Talawanda, St. Mary Church guarantee students school meals despite online learning


Jeanne Glaser

Volunteers from the BackPack program of St. Mary’s Catholic Church provide meals through the Shared Harvest network for Talawanda students who are going to school virtually this year rather than being fed in the school cafeterias.

By Abigail Kemper

Ever since the COVID-19 pandemic closed down school buildings and pushed learning online, Talawanda School District and the BackPack Program of St. Mary Catholic Church have adapted to provide “school” breakfasts and lunches to students and families throughout the district. 

Every Friday, the weekend supplies of pre-packaged, shelf-stable meals are given out between noon and 1 p.m. at eight locations. These locations include: Somerville, Island Lake Mobile Home Park, Miami Mobile Home Park, Park View Arms, the district’s three elementary schools, and the Talawanda Middle School, said Jeanne Glaser, coordinator of the BackPack program. 

Food for the BackPack program at the program warehouse before distribution to local students
Boxes of food stored in the BackPack program warehouse are distributed to at least 135 families around Talawanda School District (Photo by Jeanne Glaser)

“We tried to find the areas that are closely located to kids and their families,” Glaser said. 

This has happened all summer and will continue throughout the school year. BackPack distributed 3,529 weekend food bags (each with two breakfasts, two lunches and some snacks) between Oct. 4 through March 13, and 4,181 packages between March 20 and Aug. 21, said Glaser.

“While the summer BackPack program provided weekend meals for children ages 1-18, the school year BackPack program primarily focuses on pre-K through fifth grade,” said Glaser.

“Even though the kids are not in the classroom, nourishment needs remain the same,” said Glaser.

“The whole idea behind BackPack is you give the kids who are in need of food, you give them nutrition for the weekend,” Glaser said. “You want them to be fed, rested and ready to learn Monday morning.” 

All weekend meals are supplied from a local food provider, Shared Harvest. Meals include proteins, canned fruits and vegetables, grains, and shelf-stable milk. 

Glaser also recruits volunteers and writes grants in order to receive funding. Funding comes from organizations including Kiwanis Club, United Way, the Oxford Community Foundation, donations from St. Mary’s parish, and others. 

Dan Haizman has been volunteering with the BackPack program for six years. After he retired, he found out about the program from the very church he attends, St. Mary’s. Haizman spends every Friday delivering bags to two separate sites, totaling up to about 125 bags per week to students this summer. 

“The impact is bigger than you think,” Haizman said. “To some people it’s very, very necessary.”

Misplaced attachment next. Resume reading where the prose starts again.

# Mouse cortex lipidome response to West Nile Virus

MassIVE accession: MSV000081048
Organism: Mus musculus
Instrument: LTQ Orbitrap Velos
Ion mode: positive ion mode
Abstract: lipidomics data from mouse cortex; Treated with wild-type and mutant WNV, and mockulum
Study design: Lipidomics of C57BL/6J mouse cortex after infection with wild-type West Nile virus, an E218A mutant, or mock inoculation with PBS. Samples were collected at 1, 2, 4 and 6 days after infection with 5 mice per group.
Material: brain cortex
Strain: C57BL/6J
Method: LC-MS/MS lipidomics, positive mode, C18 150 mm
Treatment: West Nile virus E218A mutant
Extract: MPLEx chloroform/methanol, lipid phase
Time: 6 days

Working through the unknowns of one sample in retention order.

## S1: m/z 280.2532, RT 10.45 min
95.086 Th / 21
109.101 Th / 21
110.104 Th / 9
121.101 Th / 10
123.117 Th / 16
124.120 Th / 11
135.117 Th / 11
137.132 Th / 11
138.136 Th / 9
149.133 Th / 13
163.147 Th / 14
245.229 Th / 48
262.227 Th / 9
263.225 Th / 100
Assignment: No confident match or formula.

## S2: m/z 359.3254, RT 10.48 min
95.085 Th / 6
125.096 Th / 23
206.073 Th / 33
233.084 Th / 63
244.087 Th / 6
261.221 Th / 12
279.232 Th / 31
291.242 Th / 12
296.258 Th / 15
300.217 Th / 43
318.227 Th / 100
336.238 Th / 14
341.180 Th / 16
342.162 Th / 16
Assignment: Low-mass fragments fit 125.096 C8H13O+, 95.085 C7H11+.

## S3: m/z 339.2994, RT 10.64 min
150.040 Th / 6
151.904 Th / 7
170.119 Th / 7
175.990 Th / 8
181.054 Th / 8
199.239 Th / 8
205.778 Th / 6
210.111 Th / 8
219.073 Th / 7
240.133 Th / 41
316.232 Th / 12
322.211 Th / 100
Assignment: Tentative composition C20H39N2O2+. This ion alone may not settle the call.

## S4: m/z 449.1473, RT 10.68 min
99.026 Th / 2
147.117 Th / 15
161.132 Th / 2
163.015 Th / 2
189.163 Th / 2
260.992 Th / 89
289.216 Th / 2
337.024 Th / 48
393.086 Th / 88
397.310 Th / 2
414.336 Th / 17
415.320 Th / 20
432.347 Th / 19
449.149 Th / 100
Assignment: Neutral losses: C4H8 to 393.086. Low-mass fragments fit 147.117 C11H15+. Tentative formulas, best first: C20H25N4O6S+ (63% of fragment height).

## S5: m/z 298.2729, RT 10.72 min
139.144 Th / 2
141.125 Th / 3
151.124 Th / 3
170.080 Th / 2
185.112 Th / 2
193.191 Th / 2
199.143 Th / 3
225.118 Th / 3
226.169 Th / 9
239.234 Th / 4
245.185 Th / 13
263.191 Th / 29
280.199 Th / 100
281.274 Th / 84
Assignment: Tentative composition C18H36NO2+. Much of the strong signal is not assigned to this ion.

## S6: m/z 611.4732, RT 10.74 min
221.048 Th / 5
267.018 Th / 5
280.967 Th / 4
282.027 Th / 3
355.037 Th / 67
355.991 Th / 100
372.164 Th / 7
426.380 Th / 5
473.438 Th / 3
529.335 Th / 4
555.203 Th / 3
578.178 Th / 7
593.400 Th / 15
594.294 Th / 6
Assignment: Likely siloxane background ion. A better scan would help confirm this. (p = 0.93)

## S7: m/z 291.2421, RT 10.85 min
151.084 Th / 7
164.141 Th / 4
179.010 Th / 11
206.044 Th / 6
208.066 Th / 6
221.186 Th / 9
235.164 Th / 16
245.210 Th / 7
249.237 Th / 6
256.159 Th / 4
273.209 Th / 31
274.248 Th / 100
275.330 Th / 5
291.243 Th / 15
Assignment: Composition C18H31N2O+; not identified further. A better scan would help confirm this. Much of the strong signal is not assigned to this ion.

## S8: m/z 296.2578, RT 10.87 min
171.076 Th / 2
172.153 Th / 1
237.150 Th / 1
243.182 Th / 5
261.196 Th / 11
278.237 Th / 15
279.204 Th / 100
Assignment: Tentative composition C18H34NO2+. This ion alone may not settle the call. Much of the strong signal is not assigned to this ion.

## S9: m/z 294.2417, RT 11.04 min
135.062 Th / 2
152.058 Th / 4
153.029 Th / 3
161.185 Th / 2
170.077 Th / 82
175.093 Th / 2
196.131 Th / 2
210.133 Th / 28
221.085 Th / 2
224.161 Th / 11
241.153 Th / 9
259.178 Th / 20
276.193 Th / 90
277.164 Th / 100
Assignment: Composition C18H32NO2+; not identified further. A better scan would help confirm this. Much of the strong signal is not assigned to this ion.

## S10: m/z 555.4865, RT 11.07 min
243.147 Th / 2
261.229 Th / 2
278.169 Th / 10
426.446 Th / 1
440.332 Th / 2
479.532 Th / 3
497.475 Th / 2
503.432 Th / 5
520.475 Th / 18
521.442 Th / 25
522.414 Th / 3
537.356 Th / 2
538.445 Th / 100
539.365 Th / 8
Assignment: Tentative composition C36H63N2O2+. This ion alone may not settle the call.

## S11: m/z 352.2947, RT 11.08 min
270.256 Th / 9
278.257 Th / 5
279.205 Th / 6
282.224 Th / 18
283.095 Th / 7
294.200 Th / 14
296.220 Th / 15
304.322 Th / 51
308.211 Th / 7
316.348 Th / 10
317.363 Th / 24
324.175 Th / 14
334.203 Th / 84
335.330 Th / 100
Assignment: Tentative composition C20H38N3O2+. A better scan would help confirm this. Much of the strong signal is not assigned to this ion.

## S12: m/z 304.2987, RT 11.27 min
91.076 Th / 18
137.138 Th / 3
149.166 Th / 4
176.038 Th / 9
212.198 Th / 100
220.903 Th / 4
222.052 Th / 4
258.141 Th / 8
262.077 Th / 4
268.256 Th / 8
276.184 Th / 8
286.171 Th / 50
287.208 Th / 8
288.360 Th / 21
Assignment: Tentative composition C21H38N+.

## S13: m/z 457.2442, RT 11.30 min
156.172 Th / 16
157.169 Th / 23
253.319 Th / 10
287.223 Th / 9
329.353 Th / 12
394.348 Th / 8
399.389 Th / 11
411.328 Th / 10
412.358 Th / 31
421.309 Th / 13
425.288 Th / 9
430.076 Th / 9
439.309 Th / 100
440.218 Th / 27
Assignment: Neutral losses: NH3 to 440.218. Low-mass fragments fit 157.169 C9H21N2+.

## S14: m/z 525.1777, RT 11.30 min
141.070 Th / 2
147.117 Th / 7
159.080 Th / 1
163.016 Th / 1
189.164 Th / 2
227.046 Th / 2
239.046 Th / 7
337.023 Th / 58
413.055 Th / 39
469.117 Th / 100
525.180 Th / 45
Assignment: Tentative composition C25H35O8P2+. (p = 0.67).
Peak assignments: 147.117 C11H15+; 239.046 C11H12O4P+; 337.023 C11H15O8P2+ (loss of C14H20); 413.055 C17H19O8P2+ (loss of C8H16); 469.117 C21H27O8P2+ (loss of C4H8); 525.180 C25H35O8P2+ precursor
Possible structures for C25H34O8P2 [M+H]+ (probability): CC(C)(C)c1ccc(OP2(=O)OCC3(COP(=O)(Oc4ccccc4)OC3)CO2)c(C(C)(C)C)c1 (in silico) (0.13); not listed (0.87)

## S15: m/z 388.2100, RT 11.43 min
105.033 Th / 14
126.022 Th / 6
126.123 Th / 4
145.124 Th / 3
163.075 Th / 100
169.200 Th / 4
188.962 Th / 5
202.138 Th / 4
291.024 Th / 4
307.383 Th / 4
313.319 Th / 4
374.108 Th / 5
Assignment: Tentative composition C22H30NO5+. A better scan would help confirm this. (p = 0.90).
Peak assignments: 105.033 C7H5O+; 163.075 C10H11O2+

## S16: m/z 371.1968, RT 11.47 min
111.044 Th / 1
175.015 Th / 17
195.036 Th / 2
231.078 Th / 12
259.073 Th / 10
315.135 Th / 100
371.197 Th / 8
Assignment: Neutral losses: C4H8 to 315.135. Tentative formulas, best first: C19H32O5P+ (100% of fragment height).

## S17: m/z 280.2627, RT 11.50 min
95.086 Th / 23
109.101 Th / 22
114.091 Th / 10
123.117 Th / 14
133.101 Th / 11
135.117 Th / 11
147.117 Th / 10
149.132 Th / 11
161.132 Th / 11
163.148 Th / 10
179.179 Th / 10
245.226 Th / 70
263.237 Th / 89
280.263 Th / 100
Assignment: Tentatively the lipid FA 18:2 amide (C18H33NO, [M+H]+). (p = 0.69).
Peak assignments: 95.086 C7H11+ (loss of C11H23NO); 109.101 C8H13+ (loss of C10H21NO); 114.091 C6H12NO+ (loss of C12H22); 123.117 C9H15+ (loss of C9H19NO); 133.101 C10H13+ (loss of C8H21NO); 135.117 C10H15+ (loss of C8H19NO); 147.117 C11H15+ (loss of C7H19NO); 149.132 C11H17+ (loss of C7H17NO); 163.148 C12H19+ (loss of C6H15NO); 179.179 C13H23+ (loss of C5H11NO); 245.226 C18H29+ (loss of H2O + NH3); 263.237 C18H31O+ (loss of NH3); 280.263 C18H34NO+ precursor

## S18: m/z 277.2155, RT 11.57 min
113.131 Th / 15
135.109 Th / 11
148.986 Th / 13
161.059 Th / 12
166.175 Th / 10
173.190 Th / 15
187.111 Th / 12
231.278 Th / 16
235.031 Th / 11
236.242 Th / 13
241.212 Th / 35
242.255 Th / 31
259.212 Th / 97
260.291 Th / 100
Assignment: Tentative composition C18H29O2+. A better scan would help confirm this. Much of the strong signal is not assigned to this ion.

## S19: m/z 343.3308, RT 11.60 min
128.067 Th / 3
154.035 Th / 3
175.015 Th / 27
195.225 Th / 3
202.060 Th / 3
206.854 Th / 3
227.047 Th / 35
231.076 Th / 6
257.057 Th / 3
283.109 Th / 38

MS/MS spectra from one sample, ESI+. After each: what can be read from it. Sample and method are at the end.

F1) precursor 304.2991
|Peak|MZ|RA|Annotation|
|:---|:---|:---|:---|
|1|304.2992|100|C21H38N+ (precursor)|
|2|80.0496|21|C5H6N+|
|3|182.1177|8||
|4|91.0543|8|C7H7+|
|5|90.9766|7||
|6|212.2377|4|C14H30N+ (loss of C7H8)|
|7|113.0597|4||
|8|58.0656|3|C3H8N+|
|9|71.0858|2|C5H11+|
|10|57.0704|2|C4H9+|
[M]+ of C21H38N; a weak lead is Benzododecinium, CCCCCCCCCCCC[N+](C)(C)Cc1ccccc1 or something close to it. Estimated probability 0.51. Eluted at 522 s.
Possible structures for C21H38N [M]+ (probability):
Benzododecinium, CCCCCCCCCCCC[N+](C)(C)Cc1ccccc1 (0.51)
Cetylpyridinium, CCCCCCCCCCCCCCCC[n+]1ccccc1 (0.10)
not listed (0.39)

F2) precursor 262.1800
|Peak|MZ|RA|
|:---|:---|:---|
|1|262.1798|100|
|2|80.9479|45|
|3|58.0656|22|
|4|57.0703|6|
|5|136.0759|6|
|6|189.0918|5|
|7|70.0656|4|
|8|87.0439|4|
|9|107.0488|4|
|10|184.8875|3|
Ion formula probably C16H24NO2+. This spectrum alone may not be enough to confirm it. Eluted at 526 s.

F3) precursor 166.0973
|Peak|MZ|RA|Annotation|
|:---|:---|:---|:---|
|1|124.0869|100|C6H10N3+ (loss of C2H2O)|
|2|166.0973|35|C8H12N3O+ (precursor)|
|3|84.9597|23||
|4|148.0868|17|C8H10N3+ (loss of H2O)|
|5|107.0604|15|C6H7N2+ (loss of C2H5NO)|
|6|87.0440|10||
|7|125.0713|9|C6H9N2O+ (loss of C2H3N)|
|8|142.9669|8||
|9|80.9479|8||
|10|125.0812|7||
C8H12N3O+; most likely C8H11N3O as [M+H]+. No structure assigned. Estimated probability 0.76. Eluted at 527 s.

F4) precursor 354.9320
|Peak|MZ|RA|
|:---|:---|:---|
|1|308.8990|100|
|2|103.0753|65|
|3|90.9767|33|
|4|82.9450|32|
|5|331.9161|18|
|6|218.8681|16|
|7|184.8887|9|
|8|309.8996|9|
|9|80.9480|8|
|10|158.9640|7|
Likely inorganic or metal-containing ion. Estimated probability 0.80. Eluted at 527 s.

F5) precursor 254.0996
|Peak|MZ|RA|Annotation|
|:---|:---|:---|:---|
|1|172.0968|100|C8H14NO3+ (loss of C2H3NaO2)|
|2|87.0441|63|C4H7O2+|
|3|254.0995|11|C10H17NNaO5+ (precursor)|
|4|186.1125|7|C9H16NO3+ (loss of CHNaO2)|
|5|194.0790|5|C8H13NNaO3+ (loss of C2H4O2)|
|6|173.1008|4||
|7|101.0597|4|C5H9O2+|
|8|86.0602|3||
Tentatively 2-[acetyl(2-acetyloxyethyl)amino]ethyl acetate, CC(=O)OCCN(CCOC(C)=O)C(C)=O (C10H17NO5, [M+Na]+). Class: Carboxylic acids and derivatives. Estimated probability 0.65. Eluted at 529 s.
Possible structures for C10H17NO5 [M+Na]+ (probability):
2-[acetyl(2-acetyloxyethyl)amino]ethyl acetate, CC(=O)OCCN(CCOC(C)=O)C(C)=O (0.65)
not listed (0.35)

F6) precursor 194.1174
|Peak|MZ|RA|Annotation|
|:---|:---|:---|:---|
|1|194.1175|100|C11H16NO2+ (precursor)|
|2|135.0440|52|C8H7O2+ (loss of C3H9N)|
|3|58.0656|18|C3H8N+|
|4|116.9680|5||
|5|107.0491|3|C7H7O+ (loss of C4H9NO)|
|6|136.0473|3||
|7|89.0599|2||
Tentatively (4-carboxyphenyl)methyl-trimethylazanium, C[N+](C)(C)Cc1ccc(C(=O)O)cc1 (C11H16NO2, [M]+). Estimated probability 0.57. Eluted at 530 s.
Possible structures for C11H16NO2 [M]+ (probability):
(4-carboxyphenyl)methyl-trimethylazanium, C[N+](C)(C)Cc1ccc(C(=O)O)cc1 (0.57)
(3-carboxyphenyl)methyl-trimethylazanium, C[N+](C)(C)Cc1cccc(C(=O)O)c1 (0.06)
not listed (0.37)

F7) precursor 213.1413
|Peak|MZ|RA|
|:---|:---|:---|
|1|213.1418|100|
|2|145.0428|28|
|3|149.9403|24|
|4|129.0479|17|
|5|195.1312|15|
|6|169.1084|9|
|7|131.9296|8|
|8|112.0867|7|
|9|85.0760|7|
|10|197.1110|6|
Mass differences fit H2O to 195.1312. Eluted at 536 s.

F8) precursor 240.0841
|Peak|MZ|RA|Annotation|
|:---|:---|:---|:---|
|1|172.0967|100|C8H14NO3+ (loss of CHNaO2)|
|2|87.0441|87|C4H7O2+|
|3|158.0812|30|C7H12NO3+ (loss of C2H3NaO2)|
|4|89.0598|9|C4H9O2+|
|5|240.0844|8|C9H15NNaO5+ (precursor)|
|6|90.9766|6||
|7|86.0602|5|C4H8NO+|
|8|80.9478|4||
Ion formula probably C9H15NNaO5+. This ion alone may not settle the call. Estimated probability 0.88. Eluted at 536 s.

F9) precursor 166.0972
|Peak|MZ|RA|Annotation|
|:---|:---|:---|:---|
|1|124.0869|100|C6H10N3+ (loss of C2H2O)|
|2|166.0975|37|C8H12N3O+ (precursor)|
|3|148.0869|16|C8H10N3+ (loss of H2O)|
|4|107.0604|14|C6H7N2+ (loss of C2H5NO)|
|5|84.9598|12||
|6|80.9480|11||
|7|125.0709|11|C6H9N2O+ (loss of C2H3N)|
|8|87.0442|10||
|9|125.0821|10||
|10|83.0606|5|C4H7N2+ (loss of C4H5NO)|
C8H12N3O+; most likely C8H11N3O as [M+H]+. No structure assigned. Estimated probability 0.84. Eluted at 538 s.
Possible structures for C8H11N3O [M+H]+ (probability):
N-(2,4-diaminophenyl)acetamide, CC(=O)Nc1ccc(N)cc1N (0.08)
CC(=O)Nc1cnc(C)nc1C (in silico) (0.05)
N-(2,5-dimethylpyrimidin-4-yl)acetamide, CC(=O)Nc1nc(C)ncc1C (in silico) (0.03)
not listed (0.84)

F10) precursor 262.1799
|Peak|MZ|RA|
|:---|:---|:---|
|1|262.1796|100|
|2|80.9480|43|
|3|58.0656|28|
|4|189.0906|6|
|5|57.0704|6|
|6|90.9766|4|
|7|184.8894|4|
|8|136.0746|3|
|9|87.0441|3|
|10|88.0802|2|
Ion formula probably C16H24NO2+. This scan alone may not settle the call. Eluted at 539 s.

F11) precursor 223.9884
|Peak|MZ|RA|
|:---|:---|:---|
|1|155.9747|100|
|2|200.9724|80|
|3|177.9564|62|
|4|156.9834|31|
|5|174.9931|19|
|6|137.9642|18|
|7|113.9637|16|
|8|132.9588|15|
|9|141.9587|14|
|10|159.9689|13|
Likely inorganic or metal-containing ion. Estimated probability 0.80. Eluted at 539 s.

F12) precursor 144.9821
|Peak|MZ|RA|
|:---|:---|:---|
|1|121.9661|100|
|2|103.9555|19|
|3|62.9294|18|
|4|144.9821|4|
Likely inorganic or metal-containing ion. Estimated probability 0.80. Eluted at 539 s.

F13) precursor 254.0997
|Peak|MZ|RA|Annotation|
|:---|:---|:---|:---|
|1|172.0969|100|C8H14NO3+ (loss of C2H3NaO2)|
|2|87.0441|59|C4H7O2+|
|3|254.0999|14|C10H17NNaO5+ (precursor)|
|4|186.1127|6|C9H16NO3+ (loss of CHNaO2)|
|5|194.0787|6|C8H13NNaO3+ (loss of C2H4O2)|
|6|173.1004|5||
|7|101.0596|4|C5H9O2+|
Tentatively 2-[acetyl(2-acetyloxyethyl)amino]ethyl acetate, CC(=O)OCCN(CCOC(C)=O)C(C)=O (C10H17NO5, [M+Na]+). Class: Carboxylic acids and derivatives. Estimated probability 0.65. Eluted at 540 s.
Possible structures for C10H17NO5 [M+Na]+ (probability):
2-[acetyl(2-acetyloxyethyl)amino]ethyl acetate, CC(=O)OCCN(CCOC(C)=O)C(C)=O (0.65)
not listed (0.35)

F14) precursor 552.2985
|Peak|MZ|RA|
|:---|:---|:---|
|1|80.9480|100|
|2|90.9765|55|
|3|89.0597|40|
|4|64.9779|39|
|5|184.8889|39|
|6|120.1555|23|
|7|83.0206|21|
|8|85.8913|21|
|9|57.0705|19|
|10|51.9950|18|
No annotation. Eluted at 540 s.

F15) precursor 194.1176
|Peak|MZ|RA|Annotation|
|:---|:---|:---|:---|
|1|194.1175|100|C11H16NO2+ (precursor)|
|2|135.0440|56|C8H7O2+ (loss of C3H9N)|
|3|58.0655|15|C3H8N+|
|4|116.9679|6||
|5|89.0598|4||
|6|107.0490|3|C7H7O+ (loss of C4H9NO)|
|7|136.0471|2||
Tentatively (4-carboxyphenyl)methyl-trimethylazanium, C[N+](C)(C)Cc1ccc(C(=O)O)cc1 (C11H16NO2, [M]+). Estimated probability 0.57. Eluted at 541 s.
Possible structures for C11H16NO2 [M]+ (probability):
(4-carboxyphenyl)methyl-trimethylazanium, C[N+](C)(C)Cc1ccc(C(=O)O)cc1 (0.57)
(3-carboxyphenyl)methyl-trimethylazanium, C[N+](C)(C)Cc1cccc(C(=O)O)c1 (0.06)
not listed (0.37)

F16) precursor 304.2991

Talawanda provides for weekday meals

Haizman recounted a time when he worked with teachers in the area to help deliver meal bags. One student had recently moved, so the teacher drove it out to the family’s house. 

“The teachers are exceptionally active and concerned about their students,” Haizman said. 

Now that students aren’t at school during the week to get their daily breakfast and lunch options, Talawanda has restructured how children can get the weekday meals they may depend on. 

Amy Macechko, Talawanda’s health & wellness coordinator and Stephanie Jones, director of student services, collaborated with the BackPack program to use the same sites and times to distribute the weekday meals to make it easier on families. 

“We’re really trying to get out into the area…and make it so you don’t have to travel far to get the meals,” Jones said.

On Mondays, children can pick up a fresh meal package prepared at the school cafeteria to provide the five breakfasts and lunches they would normally receive while in-school. These meals include fresh produce and meal options that can be reheated. 

The food is offered to all students, but students must fill out forms to be eligible for free or reduced-cost meals during this school year. 

“Our goal is to make sure any child that needs food, receives food, no matter what,” Jones said. “We’re pretty passionate about that.”

Talawanda, which usually stops its food program when school ends in May, was able to continue providing food throughout June this year due to the COVID-19 pandemic. The weekday program has restarted now that school is back in session. 

“We mobilized so quickly. I’m so proud of our district,” Macechko said. “We were having conversations in March before schools were forced to shut down about ‘If this happens, how are we going to feed our children?’” 

“In addition to the food, children can also receive a smile when they visit the sites, even if it is behind a mask,” said Macechko.

“These sites are more than just a time and place to come get meals, but rather a great touchpoint with caring adults and staff from the district,” Macechko said. “Our staff members are the ones at all of those sites. They are getting to smile and say hello to the children.”